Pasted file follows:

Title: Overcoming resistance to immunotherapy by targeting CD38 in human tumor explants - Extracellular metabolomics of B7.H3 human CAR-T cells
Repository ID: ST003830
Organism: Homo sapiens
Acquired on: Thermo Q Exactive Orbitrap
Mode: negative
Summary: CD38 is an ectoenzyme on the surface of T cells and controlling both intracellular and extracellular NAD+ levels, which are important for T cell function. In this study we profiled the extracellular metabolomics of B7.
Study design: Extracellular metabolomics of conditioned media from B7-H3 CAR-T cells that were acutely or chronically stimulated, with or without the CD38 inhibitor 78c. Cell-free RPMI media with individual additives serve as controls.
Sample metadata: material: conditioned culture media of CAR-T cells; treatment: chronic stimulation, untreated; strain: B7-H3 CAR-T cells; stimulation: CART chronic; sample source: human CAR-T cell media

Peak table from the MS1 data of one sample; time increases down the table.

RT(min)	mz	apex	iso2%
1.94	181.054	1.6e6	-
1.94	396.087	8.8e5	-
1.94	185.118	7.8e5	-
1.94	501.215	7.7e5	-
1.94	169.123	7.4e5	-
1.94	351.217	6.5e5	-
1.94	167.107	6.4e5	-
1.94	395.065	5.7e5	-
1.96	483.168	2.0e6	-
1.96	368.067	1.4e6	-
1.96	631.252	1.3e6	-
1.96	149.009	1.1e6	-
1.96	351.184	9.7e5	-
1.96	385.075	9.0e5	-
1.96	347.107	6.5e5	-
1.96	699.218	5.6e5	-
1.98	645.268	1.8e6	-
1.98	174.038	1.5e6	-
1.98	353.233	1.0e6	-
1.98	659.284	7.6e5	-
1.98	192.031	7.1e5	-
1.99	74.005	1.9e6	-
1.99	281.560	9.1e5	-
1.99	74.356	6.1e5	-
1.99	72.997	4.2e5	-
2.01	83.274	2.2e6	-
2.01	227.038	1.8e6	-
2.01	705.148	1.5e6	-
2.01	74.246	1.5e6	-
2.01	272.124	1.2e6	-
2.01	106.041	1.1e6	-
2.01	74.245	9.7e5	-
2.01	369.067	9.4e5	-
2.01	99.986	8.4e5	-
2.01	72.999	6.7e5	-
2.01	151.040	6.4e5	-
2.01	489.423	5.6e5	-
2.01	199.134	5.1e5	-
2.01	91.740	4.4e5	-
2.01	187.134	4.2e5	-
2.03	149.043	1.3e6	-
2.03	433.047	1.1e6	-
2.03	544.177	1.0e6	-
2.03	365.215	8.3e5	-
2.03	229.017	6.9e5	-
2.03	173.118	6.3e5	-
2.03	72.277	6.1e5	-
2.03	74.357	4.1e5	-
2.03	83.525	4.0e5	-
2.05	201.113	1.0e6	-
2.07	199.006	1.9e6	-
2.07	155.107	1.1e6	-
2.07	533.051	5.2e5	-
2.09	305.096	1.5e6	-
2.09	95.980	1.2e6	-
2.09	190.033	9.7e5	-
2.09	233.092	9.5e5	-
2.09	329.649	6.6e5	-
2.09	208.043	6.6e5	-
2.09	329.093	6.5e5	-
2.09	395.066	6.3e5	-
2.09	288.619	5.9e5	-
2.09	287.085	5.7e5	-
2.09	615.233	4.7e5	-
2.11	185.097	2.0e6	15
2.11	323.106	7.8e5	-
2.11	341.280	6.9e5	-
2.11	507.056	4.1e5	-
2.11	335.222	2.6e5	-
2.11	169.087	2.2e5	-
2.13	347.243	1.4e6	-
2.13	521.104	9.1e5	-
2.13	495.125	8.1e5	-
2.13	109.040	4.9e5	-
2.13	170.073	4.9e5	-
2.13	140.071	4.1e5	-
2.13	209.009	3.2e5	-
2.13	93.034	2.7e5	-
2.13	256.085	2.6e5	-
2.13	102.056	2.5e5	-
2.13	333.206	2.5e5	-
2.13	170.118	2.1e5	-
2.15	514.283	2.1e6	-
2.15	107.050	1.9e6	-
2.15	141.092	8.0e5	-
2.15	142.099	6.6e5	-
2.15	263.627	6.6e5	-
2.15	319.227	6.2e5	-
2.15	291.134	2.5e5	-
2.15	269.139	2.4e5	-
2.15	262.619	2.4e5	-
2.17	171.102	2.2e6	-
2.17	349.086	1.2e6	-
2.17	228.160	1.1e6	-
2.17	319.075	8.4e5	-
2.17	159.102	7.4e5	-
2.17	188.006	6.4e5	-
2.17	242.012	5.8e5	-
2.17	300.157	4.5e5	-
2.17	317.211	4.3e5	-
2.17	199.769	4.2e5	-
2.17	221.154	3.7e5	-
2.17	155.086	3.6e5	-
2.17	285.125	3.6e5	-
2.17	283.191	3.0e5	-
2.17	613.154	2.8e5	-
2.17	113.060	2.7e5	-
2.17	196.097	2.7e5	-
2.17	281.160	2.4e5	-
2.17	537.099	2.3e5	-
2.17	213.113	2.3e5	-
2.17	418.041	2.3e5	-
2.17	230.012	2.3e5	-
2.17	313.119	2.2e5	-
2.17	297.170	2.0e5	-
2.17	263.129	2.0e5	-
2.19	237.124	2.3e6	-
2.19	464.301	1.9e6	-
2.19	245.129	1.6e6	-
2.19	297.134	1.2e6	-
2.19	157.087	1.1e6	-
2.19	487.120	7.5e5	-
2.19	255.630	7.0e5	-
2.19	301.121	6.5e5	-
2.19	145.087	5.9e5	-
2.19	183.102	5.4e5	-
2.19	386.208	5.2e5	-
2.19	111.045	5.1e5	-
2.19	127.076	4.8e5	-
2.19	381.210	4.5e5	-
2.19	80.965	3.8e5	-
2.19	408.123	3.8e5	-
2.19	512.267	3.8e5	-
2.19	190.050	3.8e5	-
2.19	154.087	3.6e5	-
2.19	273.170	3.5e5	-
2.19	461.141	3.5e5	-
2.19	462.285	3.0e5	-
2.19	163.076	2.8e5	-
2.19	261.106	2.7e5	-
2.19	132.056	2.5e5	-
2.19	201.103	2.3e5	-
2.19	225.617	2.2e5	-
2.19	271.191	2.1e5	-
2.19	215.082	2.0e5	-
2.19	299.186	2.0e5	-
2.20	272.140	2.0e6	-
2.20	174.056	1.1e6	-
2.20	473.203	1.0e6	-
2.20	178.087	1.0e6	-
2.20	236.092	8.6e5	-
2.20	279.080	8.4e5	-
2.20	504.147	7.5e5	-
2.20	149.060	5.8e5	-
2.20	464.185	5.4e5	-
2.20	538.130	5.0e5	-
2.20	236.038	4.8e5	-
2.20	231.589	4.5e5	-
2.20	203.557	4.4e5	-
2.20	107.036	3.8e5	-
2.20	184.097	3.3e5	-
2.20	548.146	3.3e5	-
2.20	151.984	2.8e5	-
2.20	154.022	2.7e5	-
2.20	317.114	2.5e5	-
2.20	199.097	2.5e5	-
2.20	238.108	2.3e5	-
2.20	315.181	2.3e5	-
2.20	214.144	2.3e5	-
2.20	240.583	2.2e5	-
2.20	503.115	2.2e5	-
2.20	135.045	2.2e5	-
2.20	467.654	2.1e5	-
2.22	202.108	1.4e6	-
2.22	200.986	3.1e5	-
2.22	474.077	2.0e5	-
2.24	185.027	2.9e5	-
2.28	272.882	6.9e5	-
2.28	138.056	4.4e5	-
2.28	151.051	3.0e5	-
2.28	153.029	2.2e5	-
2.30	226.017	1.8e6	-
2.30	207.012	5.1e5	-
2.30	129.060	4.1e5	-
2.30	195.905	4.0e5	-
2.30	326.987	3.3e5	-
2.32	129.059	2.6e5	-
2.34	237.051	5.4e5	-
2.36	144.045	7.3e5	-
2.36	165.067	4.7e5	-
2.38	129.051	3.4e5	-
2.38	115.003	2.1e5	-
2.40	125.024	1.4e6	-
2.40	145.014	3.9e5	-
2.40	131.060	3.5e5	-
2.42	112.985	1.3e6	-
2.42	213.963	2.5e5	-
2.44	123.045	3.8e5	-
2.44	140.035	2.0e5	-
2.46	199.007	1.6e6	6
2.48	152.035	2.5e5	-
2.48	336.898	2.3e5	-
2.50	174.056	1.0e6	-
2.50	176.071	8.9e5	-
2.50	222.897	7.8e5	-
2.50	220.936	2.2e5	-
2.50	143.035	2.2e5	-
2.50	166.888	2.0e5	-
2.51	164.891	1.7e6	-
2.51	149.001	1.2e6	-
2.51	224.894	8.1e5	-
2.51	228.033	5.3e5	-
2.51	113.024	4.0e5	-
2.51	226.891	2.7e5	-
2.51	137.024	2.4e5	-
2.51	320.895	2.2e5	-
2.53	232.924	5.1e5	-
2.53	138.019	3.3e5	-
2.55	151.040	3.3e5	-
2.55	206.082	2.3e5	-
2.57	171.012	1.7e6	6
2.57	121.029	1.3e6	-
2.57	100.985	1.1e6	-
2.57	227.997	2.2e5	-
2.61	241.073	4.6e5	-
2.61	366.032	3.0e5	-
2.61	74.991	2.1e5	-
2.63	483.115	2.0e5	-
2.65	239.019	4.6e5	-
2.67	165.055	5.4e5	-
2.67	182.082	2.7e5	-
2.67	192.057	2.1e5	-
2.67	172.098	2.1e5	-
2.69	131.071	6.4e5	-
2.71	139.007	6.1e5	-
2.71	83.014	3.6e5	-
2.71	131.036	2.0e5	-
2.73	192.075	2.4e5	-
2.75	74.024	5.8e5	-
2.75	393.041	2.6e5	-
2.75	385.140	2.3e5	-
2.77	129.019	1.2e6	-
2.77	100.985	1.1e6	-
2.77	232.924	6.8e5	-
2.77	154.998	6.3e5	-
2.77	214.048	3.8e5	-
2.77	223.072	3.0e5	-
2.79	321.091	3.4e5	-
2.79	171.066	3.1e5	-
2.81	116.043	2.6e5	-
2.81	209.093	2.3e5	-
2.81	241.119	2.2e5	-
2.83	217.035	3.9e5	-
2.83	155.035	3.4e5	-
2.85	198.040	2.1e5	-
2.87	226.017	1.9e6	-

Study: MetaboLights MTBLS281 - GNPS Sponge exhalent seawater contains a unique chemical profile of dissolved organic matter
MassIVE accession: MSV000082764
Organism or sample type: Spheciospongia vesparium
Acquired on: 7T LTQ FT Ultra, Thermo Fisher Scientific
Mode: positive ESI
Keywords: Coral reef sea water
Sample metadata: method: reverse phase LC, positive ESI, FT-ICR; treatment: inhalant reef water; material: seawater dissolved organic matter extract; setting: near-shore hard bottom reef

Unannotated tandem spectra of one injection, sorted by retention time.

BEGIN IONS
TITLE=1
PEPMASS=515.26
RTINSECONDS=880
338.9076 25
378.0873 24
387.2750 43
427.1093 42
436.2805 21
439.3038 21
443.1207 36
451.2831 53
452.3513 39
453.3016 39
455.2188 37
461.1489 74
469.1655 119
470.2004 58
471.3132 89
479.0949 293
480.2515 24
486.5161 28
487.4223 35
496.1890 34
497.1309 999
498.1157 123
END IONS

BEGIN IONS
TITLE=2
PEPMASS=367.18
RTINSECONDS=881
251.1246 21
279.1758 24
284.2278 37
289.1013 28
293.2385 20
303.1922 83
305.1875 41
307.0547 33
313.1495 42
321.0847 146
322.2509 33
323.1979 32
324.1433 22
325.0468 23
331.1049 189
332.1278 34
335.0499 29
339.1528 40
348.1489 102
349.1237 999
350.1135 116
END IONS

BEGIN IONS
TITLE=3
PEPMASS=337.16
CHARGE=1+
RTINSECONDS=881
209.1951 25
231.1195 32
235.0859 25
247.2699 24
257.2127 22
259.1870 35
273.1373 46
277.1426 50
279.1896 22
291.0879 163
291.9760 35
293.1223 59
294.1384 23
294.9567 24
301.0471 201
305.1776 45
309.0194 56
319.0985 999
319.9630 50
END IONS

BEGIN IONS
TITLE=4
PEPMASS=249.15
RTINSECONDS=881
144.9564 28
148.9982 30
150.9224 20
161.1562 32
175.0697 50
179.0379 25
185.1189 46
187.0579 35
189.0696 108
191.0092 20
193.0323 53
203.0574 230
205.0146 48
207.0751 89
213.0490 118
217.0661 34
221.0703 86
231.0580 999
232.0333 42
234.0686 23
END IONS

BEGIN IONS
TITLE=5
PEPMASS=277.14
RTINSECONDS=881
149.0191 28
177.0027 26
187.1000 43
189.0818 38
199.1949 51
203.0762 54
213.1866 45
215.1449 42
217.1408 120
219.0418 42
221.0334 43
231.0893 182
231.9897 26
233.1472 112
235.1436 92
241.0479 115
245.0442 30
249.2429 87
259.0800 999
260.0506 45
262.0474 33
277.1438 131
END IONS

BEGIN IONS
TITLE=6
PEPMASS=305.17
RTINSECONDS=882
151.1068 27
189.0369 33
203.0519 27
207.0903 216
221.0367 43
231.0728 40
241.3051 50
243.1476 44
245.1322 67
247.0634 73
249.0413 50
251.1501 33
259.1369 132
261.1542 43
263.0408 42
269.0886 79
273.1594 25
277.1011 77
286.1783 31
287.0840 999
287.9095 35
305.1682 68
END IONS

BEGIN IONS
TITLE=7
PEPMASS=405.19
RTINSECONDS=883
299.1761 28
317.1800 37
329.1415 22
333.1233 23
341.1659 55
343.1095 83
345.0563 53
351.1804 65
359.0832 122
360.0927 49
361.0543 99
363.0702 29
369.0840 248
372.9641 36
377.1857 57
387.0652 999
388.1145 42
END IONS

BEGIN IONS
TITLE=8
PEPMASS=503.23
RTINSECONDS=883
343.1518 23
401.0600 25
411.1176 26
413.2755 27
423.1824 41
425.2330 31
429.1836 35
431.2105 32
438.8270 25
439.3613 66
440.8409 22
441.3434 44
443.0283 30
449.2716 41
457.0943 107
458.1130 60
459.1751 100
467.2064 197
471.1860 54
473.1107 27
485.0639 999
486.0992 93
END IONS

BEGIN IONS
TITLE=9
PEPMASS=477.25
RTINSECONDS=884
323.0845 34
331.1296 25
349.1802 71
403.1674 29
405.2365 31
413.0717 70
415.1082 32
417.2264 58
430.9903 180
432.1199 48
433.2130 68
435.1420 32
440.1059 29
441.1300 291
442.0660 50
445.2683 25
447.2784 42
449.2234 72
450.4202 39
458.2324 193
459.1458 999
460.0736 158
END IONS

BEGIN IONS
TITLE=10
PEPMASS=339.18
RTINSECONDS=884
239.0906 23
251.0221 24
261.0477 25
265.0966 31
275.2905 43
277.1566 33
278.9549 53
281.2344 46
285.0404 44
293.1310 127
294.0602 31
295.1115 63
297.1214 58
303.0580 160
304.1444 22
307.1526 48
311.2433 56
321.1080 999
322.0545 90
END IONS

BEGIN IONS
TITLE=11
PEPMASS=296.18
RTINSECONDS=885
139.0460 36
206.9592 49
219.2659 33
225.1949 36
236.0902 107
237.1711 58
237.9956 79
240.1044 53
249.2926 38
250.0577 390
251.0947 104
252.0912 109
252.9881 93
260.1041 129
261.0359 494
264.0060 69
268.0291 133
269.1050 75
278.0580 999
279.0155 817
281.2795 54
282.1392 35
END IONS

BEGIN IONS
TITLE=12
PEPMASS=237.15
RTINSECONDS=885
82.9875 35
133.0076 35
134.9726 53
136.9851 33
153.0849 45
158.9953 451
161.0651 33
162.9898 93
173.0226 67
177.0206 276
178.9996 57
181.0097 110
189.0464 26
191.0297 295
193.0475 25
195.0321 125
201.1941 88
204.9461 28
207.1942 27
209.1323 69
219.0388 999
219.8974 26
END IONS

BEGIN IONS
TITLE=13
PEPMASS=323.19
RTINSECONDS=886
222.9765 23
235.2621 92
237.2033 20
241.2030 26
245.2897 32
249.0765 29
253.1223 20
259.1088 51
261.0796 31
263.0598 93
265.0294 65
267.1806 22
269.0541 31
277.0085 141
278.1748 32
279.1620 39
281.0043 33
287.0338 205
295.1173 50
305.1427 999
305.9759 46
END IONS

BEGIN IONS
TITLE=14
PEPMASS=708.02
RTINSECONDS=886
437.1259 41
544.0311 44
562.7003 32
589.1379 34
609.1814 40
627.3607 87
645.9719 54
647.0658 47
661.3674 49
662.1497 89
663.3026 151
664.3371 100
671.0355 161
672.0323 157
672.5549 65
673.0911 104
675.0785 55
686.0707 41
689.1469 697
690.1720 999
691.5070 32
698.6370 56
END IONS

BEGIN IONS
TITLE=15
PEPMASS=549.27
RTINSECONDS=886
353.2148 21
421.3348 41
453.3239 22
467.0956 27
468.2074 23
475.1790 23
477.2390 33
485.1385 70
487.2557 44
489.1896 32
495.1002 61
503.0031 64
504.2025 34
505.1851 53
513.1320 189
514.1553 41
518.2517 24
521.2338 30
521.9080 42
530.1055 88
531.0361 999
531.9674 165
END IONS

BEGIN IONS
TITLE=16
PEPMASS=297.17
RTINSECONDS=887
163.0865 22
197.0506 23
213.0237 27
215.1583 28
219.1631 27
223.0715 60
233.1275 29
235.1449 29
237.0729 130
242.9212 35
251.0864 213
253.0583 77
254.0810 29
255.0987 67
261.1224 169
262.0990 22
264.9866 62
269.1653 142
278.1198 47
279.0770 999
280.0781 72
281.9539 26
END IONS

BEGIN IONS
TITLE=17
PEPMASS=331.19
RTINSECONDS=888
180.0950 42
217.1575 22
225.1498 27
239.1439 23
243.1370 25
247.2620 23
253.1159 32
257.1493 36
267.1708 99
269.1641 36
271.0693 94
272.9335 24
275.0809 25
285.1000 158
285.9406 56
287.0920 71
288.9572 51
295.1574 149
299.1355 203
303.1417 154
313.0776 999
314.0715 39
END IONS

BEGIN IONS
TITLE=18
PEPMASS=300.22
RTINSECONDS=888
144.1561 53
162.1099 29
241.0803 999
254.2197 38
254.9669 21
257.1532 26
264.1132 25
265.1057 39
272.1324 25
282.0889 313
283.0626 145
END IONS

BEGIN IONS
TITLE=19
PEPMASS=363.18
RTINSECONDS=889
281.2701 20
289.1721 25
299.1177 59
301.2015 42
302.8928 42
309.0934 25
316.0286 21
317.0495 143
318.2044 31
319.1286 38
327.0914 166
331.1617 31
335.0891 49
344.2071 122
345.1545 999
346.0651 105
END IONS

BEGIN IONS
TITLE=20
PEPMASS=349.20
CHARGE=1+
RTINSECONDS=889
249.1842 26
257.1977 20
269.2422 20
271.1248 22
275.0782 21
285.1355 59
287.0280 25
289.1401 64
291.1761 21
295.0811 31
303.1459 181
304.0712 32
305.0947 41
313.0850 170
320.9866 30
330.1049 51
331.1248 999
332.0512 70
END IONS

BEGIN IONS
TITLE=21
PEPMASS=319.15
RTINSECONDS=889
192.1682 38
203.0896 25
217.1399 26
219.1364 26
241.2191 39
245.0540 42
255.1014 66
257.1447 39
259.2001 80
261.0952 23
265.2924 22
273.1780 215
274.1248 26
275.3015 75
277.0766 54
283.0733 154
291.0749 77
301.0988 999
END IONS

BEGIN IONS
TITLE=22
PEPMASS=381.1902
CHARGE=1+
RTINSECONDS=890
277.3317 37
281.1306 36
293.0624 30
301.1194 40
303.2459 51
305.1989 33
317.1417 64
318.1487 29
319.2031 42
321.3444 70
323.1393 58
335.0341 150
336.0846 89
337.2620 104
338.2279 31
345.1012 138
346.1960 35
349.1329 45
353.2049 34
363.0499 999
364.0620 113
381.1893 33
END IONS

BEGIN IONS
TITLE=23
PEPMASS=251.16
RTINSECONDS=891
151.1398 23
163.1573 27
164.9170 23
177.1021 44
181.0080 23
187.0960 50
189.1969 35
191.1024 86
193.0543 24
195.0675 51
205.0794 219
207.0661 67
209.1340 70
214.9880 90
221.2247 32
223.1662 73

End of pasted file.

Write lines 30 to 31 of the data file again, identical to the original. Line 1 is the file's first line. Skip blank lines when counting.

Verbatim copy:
1.98	659.284	7.6e5	-
1.98	192.031	7.1e5	-